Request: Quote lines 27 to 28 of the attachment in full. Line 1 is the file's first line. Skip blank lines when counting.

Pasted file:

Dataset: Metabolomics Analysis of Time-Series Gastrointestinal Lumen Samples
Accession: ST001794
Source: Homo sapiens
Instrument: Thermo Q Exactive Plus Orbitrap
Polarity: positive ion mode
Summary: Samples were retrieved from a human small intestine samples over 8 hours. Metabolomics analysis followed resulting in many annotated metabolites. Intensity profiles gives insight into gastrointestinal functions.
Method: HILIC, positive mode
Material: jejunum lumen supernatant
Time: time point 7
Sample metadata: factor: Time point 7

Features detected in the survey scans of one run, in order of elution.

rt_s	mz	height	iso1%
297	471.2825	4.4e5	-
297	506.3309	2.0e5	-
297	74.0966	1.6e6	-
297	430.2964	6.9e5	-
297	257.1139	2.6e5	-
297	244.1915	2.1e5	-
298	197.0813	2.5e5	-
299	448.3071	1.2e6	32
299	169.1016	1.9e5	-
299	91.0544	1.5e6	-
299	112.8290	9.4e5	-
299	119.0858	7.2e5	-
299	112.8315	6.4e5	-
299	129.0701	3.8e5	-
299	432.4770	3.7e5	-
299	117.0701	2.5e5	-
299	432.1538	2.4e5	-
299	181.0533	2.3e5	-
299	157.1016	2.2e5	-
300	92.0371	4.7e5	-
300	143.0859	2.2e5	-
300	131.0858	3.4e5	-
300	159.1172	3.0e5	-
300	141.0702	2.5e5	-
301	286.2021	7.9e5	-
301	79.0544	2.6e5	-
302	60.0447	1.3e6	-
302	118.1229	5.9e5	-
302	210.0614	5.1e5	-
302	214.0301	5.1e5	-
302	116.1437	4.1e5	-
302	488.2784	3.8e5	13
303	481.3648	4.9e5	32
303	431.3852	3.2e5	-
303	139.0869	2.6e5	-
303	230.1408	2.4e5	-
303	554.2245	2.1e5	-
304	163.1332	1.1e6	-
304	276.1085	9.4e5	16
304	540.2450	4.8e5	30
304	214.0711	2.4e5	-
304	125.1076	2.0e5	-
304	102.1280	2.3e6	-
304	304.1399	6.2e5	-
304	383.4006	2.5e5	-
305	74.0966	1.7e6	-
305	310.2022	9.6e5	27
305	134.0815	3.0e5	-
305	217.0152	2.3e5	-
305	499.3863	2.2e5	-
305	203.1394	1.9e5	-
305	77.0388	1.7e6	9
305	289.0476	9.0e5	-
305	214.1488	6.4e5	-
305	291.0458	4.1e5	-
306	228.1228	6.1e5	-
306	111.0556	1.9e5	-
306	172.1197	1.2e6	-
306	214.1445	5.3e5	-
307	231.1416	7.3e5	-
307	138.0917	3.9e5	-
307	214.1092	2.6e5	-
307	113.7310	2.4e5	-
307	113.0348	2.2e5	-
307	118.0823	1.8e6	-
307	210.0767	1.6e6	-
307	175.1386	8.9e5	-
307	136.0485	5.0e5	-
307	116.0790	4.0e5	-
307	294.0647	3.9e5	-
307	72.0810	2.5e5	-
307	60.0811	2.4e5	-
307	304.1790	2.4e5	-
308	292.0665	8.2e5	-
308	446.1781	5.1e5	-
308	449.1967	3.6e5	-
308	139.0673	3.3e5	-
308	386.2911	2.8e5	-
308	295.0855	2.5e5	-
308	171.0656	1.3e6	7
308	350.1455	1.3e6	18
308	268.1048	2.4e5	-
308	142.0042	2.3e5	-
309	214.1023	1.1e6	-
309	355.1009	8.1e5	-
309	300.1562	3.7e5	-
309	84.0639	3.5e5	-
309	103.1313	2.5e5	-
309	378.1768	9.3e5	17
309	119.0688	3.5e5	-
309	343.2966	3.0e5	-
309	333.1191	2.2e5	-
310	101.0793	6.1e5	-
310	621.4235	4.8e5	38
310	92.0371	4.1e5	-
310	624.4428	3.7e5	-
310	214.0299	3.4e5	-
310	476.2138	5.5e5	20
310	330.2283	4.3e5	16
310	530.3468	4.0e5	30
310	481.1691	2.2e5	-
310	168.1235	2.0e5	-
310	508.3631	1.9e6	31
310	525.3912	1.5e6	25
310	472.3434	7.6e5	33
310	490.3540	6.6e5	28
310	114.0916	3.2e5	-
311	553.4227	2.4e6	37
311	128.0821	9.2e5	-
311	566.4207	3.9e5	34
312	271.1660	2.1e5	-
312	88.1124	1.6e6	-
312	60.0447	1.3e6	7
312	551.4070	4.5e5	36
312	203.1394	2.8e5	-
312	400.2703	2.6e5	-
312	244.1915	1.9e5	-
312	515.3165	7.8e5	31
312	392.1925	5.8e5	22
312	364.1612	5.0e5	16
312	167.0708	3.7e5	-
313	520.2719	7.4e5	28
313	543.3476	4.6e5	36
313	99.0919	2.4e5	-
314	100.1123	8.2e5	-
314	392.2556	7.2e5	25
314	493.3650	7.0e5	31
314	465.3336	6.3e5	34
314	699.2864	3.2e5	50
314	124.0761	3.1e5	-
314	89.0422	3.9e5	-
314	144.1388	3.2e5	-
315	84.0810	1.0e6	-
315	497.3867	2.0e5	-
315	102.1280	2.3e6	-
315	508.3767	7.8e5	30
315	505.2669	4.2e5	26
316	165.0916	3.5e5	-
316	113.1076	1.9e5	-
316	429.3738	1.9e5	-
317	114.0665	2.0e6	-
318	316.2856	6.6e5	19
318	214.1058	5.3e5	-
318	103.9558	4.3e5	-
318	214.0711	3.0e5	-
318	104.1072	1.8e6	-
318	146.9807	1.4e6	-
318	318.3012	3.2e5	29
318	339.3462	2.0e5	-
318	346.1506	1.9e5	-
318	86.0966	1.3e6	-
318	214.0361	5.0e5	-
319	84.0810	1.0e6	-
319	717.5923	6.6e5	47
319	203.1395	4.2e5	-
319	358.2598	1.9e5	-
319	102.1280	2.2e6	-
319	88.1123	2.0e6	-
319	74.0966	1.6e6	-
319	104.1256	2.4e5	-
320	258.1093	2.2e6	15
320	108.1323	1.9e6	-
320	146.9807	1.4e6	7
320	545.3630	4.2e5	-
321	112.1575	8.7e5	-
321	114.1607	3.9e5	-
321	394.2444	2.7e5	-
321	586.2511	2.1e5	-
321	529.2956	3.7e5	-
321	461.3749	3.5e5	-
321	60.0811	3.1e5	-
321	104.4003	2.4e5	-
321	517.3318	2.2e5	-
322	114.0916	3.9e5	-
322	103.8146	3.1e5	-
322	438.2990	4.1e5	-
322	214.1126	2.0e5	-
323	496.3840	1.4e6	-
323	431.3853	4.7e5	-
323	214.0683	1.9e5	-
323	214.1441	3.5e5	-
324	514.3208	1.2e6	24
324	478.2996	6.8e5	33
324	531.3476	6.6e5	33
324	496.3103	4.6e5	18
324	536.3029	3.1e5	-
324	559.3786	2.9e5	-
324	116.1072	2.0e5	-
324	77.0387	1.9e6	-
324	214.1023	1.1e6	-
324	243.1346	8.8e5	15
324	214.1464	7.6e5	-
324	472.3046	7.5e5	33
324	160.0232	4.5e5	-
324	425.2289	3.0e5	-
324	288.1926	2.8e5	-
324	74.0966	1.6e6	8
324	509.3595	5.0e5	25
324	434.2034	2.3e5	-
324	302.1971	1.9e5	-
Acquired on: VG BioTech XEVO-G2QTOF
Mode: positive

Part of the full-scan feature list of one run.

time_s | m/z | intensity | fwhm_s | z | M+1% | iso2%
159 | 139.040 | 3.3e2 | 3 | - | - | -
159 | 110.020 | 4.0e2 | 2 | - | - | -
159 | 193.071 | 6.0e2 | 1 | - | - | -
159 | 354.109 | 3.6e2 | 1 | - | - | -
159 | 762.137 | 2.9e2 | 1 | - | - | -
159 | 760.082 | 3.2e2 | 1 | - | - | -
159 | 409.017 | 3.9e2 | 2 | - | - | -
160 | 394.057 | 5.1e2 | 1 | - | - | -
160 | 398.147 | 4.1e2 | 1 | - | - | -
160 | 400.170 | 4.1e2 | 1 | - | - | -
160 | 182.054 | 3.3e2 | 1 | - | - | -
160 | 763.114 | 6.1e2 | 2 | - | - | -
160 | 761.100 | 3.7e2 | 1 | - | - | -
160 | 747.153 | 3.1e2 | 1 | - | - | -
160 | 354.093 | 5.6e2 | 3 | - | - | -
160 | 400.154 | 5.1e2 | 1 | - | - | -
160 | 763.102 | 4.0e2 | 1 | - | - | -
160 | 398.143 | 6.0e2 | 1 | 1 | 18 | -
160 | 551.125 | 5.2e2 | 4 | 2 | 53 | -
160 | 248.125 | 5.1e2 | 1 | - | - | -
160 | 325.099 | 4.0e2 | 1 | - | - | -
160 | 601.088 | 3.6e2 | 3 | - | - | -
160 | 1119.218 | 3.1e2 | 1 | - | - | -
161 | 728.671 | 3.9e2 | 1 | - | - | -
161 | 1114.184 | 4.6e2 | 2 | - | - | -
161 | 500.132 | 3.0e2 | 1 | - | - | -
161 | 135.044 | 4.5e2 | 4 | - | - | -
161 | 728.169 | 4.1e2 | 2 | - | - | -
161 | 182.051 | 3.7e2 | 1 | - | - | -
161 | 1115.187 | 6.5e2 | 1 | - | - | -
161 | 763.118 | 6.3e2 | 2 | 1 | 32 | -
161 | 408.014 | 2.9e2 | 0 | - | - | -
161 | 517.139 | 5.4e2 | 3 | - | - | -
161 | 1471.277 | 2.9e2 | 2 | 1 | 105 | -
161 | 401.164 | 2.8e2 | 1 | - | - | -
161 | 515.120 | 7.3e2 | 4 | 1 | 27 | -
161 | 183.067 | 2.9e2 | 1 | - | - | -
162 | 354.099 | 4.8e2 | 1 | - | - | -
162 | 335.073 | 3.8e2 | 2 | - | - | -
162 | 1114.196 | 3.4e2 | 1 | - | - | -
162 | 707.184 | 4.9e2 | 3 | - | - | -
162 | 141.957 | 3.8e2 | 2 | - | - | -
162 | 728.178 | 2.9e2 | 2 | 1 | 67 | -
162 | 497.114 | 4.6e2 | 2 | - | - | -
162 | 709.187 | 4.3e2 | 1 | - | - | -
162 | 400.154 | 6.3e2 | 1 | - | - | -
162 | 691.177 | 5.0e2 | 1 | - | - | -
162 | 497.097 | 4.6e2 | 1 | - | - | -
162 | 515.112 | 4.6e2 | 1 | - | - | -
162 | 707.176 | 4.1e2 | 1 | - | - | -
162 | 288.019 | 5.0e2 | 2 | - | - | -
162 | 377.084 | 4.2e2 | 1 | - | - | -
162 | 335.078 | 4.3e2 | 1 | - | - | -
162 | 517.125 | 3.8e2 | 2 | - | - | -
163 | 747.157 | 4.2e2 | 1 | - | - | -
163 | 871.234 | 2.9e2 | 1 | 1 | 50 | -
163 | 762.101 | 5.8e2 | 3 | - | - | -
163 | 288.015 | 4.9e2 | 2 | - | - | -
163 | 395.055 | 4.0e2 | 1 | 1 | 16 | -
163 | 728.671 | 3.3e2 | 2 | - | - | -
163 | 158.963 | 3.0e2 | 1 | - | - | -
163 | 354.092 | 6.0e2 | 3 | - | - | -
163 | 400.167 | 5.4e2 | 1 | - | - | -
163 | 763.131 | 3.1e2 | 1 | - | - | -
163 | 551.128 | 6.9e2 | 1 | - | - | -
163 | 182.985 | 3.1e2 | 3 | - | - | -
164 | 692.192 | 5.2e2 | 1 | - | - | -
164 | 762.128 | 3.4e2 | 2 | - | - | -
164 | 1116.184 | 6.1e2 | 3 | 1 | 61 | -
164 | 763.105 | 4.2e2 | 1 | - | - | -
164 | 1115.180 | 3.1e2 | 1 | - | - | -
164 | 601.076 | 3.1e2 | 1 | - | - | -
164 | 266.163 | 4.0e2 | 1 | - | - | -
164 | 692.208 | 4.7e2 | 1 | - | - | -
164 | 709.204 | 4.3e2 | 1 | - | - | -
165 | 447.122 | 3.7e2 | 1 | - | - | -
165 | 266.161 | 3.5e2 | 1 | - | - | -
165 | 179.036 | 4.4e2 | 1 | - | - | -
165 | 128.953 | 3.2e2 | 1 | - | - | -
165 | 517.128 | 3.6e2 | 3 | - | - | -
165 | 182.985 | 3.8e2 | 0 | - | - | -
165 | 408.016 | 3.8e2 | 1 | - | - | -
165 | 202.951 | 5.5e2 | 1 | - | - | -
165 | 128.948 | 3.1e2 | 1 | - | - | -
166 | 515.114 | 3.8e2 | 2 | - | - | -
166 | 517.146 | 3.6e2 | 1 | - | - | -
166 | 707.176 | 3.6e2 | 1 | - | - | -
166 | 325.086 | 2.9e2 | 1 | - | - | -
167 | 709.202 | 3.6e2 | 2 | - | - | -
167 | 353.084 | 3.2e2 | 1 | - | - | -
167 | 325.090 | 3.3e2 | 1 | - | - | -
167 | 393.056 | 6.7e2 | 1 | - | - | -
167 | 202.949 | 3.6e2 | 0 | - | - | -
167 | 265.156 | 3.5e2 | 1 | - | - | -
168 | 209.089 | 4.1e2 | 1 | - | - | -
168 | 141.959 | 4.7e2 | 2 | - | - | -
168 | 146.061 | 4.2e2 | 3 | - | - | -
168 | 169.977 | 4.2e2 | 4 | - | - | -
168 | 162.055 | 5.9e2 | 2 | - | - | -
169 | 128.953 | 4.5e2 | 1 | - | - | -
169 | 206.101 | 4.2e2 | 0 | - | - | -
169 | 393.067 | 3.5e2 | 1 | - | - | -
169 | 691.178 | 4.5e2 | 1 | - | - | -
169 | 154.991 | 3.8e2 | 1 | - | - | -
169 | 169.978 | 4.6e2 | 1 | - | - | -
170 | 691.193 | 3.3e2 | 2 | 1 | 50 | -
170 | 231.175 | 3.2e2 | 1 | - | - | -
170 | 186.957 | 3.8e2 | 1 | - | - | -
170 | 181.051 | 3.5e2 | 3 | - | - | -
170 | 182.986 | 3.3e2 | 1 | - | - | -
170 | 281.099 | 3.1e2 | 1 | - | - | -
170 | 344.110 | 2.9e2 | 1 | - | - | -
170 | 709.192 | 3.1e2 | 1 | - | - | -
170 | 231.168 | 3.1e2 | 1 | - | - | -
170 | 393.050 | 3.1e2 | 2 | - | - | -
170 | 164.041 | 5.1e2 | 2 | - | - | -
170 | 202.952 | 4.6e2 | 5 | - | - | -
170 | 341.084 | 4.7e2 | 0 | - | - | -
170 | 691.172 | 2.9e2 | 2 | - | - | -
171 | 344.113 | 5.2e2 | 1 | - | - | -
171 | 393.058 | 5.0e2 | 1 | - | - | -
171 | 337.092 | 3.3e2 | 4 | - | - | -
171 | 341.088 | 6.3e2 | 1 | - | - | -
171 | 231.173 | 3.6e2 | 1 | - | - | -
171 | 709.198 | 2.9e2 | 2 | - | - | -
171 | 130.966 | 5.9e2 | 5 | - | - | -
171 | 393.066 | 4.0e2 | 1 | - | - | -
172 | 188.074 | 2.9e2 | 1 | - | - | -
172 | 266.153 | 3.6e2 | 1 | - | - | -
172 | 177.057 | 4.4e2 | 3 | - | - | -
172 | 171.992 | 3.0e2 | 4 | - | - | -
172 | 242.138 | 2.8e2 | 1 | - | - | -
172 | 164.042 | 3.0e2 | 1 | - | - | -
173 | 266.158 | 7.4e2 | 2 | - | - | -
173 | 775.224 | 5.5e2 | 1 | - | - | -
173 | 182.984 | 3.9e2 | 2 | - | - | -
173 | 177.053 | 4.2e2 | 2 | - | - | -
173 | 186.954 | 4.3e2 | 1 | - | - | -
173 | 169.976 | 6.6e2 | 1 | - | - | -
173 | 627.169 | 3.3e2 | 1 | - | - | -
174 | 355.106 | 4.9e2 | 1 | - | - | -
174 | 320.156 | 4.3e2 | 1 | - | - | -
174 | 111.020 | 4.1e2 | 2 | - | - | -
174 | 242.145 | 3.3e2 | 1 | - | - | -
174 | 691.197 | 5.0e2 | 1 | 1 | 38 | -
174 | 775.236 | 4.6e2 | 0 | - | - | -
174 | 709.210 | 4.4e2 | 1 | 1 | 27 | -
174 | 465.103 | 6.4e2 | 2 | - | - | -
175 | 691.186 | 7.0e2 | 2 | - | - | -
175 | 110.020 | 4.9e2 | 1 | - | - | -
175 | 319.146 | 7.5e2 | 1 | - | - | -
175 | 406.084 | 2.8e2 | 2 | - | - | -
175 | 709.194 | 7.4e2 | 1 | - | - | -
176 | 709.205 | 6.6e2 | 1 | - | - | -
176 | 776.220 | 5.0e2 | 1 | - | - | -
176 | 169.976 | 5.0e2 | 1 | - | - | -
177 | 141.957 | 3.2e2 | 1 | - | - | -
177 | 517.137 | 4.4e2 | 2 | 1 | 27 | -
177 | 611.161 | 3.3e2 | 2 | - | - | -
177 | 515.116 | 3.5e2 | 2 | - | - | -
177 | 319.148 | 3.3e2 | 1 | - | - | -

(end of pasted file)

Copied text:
299	432.4770	3.7e5	-
299	117.0701	2.5e5	-